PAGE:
Mark of Zorro with a Score DVD
Mark of Zorro with a ScoreDVD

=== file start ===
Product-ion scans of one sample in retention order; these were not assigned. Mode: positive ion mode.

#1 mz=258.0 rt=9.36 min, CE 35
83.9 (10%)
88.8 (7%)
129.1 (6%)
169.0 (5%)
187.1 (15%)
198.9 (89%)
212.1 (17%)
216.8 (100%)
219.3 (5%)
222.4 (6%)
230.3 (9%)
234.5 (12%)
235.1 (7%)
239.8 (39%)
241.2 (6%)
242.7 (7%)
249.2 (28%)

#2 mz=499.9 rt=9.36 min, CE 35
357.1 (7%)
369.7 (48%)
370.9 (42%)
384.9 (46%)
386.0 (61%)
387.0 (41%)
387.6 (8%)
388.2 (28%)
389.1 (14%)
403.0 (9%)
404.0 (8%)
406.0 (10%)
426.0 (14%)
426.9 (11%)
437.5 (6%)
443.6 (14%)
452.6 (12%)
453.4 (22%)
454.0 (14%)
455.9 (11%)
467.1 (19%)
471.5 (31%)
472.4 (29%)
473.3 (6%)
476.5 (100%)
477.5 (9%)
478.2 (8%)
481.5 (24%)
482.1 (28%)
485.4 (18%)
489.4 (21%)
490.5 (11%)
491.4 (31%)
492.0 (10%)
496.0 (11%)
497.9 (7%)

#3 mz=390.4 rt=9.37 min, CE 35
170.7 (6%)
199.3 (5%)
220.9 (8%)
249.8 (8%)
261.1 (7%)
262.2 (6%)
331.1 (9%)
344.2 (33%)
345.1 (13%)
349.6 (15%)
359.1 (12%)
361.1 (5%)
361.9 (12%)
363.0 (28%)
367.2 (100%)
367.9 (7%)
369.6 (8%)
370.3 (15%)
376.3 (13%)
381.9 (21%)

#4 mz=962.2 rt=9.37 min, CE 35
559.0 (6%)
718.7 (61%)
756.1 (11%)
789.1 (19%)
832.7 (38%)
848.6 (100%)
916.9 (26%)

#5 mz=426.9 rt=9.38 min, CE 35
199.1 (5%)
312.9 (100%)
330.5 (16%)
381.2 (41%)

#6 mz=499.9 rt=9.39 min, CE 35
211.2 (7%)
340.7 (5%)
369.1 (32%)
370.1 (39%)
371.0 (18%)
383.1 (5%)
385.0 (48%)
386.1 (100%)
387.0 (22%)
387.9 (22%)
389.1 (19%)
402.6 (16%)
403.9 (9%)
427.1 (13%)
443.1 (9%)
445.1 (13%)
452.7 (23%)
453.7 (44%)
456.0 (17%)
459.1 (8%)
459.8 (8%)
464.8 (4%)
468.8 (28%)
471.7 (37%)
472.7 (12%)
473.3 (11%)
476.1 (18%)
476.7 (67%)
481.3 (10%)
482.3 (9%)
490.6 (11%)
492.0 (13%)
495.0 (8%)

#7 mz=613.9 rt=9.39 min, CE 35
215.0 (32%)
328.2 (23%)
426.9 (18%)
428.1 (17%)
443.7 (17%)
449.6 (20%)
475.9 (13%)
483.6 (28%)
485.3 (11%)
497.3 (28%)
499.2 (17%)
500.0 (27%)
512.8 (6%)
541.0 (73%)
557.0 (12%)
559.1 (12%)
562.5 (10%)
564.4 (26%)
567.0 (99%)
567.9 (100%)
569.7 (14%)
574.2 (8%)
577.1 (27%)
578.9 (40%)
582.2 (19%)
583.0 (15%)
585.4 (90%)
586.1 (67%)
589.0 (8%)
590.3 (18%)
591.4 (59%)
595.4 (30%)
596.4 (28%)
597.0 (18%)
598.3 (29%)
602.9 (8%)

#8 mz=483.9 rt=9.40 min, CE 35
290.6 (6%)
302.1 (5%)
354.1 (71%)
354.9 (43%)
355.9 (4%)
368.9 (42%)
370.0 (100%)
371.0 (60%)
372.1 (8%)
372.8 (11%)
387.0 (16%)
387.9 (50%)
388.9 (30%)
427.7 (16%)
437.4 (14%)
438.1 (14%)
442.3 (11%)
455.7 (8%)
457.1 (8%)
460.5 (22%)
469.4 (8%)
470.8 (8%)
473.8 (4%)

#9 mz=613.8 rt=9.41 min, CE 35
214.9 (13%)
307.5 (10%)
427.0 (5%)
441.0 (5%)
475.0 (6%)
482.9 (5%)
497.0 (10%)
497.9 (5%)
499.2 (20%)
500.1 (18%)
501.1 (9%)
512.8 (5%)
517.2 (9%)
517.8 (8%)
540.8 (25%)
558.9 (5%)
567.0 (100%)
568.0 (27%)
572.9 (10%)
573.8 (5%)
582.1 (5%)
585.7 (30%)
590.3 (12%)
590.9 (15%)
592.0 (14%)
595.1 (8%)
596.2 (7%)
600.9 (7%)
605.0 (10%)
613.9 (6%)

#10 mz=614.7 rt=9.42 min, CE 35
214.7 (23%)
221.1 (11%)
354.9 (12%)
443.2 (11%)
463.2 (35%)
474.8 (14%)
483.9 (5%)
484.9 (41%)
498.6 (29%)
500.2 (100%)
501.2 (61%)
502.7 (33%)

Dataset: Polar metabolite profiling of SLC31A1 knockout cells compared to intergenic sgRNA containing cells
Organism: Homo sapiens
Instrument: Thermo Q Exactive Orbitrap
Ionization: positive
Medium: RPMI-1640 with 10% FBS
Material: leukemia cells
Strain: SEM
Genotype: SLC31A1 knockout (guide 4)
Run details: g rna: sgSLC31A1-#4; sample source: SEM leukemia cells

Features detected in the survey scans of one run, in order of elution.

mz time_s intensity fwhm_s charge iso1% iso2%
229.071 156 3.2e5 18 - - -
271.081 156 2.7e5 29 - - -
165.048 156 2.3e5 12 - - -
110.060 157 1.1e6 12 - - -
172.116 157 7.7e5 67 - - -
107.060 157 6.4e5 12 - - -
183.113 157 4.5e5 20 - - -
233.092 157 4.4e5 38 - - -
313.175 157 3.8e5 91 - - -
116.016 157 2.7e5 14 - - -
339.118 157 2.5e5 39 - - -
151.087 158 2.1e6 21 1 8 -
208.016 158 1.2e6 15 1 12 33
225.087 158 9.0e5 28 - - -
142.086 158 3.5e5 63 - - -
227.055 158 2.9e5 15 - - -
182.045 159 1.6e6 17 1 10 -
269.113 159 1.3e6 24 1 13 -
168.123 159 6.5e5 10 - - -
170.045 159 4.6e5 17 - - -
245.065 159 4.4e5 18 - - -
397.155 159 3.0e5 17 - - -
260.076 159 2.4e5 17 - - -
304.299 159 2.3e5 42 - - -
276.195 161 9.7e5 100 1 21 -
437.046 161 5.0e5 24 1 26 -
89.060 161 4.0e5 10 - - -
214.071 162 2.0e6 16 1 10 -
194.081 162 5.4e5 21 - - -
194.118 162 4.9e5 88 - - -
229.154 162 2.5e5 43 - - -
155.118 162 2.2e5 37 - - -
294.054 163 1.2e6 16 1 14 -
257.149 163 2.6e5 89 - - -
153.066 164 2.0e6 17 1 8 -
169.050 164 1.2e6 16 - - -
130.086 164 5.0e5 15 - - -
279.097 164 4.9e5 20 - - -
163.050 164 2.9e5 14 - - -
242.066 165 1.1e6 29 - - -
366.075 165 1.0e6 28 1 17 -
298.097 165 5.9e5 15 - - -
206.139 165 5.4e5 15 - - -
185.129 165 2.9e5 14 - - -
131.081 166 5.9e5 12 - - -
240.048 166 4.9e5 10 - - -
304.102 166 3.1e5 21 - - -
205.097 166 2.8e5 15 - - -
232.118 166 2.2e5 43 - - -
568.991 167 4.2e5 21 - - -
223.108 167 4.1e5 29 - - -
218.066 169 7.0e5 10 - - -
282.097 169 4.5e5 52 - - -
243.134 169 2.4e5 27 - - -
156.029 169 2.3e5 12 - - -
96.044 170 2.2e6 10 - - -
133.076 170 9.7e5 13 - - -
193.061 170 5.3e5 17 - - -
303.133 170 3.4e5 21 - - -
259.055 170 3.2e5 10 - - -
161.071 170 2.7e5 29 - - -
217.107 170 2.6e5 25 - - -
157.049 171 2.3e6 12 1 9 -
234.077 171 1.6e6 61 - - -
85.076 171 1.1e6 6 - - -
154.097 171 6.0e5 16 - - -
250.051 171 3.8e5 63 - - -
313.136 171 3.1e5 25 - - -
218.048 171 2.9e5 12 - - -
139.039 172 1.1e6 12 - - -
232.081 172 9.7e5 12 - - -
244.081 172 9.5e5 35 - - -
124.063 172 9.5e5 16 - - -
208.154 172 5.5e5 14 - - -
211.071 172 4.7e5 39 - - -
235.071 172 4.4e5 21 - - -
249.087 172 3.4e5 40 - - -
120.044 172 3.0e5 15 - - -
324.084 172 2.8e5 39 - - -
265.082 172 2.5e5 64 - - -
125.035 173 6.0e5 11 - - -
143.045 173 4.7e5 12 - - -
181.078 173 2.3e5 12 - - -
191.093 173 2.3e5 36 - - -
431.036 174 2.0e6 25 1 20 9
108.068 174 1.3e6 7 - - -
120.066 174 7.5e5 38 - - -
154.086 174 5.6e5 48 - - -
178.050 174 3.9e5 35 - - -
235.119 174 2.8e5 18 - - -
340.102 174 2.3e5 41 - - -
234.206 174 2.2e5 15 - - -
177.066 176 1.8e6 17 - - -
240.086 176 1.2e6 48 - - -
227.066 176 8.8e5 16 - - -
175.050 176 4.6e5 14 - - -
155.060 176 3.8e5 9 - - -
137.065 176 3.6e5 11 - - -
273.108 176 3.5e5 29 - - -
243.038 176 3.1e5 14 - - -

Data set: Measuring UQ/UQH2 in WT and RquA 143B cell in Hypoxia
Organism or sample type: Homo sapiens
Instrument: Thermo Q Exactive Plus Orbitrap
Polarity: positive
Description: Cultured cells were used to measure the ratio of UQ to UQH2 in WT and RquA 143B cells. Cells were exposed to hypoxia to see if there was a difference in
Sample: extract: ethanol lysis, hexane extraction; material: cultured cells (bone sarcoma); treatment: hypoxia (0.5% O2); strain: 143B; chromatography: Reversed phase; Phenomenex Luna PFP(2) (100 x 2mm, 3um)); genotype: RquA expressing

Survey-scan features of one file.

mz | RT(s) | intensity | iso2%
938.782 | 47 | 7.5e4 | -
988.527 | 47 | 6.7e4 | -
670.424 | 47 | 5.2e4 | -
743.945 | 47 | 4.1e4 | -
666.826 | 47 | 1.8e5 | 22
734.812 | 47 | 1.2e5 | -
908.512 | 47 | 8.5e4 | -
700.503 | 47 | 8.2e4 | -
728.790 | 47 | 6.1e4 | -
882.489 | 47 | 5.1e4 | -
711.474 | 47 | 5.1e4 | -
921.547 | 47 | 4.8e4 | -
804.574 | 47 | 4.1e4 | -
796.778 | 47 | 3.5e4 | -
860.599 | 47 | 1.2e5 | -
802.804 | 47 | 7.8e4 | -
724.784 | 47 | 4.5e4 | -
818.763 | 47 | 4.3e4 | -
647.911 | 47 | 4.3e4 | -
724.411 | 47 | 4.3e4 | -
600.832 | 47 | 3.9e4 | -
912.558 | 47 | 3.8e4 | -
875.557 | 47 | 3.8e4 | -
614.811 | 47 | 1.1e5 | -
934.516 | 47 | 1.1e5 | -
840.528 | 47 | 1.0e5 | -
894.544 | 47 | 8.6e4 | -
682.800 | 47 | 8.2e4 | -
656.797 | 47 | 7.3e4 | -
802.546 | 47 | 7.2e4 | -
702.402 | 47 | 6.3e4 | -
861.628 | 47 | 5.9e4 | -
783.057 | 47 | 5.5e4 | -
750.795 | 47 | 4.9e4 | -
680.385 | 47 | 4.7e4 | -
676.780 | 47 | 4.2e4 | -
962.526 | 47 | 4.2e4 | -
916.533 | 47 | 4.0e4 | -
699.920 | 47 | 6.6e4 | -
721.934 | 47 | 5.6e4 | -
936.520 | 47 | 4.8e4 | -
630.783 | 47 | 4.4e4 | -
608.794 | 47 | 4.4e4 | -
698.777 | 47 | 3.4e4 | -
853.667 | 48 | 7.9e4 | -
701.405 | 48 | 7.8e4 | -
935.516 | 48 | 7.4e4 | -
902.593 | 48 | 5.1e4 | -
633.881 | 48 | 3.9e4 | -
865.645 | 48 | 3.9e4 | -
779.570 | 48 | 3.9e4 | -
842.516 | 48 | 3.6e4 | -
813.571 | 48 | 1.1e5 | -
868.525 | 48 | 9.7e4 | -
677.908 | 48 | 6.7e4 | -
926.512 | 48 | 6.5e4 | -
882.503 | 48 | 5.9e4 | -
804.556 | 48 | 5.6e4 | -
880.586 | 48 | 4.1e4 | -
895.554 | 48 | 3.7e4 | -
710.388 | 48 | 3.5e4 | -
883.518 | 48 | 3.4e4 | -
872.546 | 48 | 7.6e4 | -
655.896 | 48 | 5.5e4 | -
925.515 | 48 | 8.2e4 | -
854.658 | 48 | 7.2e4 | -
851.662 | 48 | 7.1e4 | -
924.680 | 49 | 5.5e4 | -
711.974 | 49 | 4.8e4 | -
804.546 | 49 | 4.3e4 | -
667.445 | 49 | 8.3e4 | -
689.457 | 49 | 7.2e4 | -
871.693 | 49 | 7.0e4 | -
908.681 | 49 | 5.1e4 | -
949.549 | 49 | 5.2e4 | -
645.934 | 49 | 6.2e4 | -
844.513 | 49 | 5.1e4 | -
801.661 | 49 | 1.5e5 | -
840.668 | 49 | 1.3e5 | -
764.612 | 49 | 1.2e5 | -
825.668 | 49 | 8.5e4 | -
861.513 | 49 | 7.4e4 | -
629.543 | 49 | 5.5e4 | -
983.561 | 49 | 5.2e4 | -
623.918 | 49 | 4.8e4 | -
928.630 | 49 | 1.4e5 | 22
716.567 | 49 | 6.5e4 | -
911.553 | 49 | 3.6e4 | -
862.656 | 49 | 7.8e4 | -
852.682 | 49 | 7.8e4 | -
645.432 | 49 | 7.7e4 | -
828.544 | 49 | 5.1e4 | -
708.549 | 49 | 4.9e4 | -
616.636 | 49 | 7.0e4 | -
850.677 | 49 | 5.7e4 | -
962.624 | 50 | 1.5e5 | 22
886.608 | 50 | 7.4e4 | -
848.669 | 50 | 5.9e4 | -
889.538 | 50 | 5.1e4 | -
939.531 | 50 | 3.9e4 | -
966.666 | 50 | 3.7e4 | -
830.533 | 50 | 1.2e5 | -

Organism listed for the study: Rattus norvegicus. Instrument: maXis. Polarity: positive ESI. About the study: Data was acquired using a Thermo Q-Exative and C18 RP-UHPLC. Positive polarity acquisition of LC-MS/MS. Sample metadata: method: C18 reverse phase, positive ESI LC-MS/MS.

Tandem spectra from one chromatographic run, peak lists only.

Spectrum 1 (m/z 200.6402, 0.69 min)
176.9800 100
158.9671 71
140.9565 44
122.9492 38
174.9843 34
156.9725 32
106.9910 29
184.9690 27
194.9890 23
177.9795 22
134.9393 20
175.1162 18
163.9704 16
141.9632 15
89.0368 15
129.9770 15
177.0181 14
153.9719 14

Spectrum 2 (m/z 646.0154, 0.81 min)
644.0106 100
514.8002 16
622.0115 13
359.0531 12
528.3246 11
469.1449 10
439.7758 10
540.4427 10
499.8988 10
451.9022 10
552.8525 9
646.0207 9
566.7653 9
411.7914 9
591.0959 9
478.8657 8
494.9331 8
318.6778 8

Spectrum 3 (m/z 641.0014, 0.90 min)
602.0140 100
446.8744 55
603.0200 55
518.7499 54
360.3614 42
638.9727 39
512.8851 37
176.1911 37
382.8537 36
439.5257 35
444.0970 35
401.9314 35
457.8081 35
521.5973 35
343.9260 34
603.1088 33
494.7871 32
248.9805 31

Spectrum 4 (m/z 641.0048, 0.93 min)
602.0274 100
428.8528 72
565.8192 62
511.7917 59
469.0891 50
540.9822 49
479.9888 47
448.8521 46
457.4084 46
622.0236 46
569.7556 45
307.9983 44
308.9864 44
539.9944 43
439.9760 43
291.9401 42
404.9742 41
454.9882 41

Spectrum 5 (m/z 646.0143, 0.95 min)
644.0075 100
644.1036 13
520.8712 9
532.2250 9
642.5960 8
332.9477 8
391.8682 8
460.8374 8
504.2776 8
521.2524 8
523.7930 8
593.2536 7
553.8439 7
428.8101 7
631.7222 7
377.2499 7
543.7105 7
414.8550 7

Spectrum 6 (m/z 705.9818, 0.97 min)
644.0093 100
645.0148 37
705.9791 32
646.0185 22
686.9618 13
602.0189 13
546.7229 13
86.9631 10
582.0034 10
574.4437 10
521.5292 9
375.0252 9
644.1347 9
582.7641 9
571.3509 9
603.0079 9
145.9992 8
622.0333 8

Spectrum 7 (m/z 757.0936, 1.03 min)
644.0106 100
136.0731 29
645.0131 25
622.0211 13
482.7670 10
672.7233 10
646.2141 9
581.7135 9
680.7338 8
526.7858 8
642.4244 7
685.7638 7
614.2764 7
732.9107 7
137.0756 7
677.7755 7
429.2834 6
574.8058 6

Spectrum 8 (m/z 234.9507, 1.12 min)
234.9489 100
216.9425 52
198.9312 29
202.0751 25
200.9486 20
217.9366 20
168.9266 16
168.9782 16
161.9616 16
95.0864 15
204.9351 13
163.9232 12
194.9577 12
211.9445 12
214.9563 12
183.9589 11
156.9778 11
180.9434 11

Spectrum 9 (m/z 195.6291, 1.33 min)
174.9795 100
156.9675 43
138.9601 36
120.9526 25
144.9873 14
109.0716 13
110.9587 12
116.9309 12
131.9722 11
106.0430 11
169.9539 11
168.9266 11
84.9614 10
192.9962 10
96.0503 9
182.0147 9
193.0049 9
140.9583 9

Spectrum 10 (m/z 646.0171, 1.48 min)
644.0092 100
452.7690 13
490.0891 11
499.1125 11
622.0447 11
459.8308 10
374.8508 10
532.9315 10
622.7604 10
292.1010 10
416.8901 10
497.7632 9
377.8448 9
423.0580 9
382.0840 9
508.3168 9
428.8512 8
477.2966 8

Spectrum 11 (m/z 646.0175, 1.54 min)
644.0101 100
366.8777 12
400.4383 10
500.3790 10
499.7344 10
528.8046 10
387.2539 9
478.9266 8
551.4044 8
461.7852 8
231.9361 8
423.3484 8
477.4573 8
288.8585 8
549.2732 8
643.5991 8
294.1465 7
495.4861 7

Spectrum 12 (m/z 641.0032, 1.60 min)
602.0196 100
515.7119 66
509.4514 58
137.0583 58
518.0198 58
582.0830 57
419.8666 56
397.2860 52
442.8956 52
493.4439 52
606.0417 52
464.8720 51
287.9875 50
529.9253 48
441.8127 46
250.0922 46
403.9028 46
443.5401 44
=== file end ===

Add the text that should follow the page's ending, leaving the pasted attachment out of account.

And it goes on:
HESPERUS Tina Chancey, viola da gamba, renaissance violin, recorder Grant Herreid, baroque guitar, vihuela, tenor Priscilla Smith, recorders, shawm, renaissance bagpipe, crumhorn, soprano Nell Snaidas, soprano, renaissance guitar Silent films were never meant to be silent; they were intended to be performed with musical accompaniment. During the current silent film revival, musicians are approaching that challenge in a number of creative ways. Some are finding and reconstructing the original music written for a film when it was first produced. Others are writing their own scores, in every style from atonal music to jazz. More than a few old theaters have renovated their mammoth theater organs, and keyboard players improvise soundtracks today as they did in the 20s. HESPERUS is doing something different. We have crafted a soundtrack of music centered upon the time and place the film was set, early 19th century California, and perform the music on copies of period instruments. Actually, we've expanded our parameters to include popular tunes from renaissance Spanish guitar publications and music gleaned from Spanish Colonial sources. We use composed pieces in three and four parts, monophonic (one line) melodies, tunes we've transcribed from field recordings of people singing the song on their front porch, and improvisation. We often have a theme for each character or for a particular mood, and we transform that tune according to the developments in the film. Zorro was the invention of Johnston McCulley; he one of the minor characters in McCulley's fictional swashbuckler, 'The Curse of Capistrano,' published as a serial in 1919. Douglas Fairbanks read the novella on his honeymoon and decided to change his image as a drawing room roué by impersonating the wily outlaw. His writers elevated Zorro to a main character and the rest is history. McCulley set Curse in 1846, perhaps not realizing that the Spanish had been kicked out of California by the 1830s. No matter, the lack of historical accuracy encourages us to choose music with the same flair and verve as the film's action. When choosing music to accompany a film, the first goal is naturally to reinforce the mood of each scene. Music can add pacing, drama, or irony, foreshadow tragedy or anticipate rescue. We hope that you'll find that listening to period music really makes the story come alive. Tina Chancey.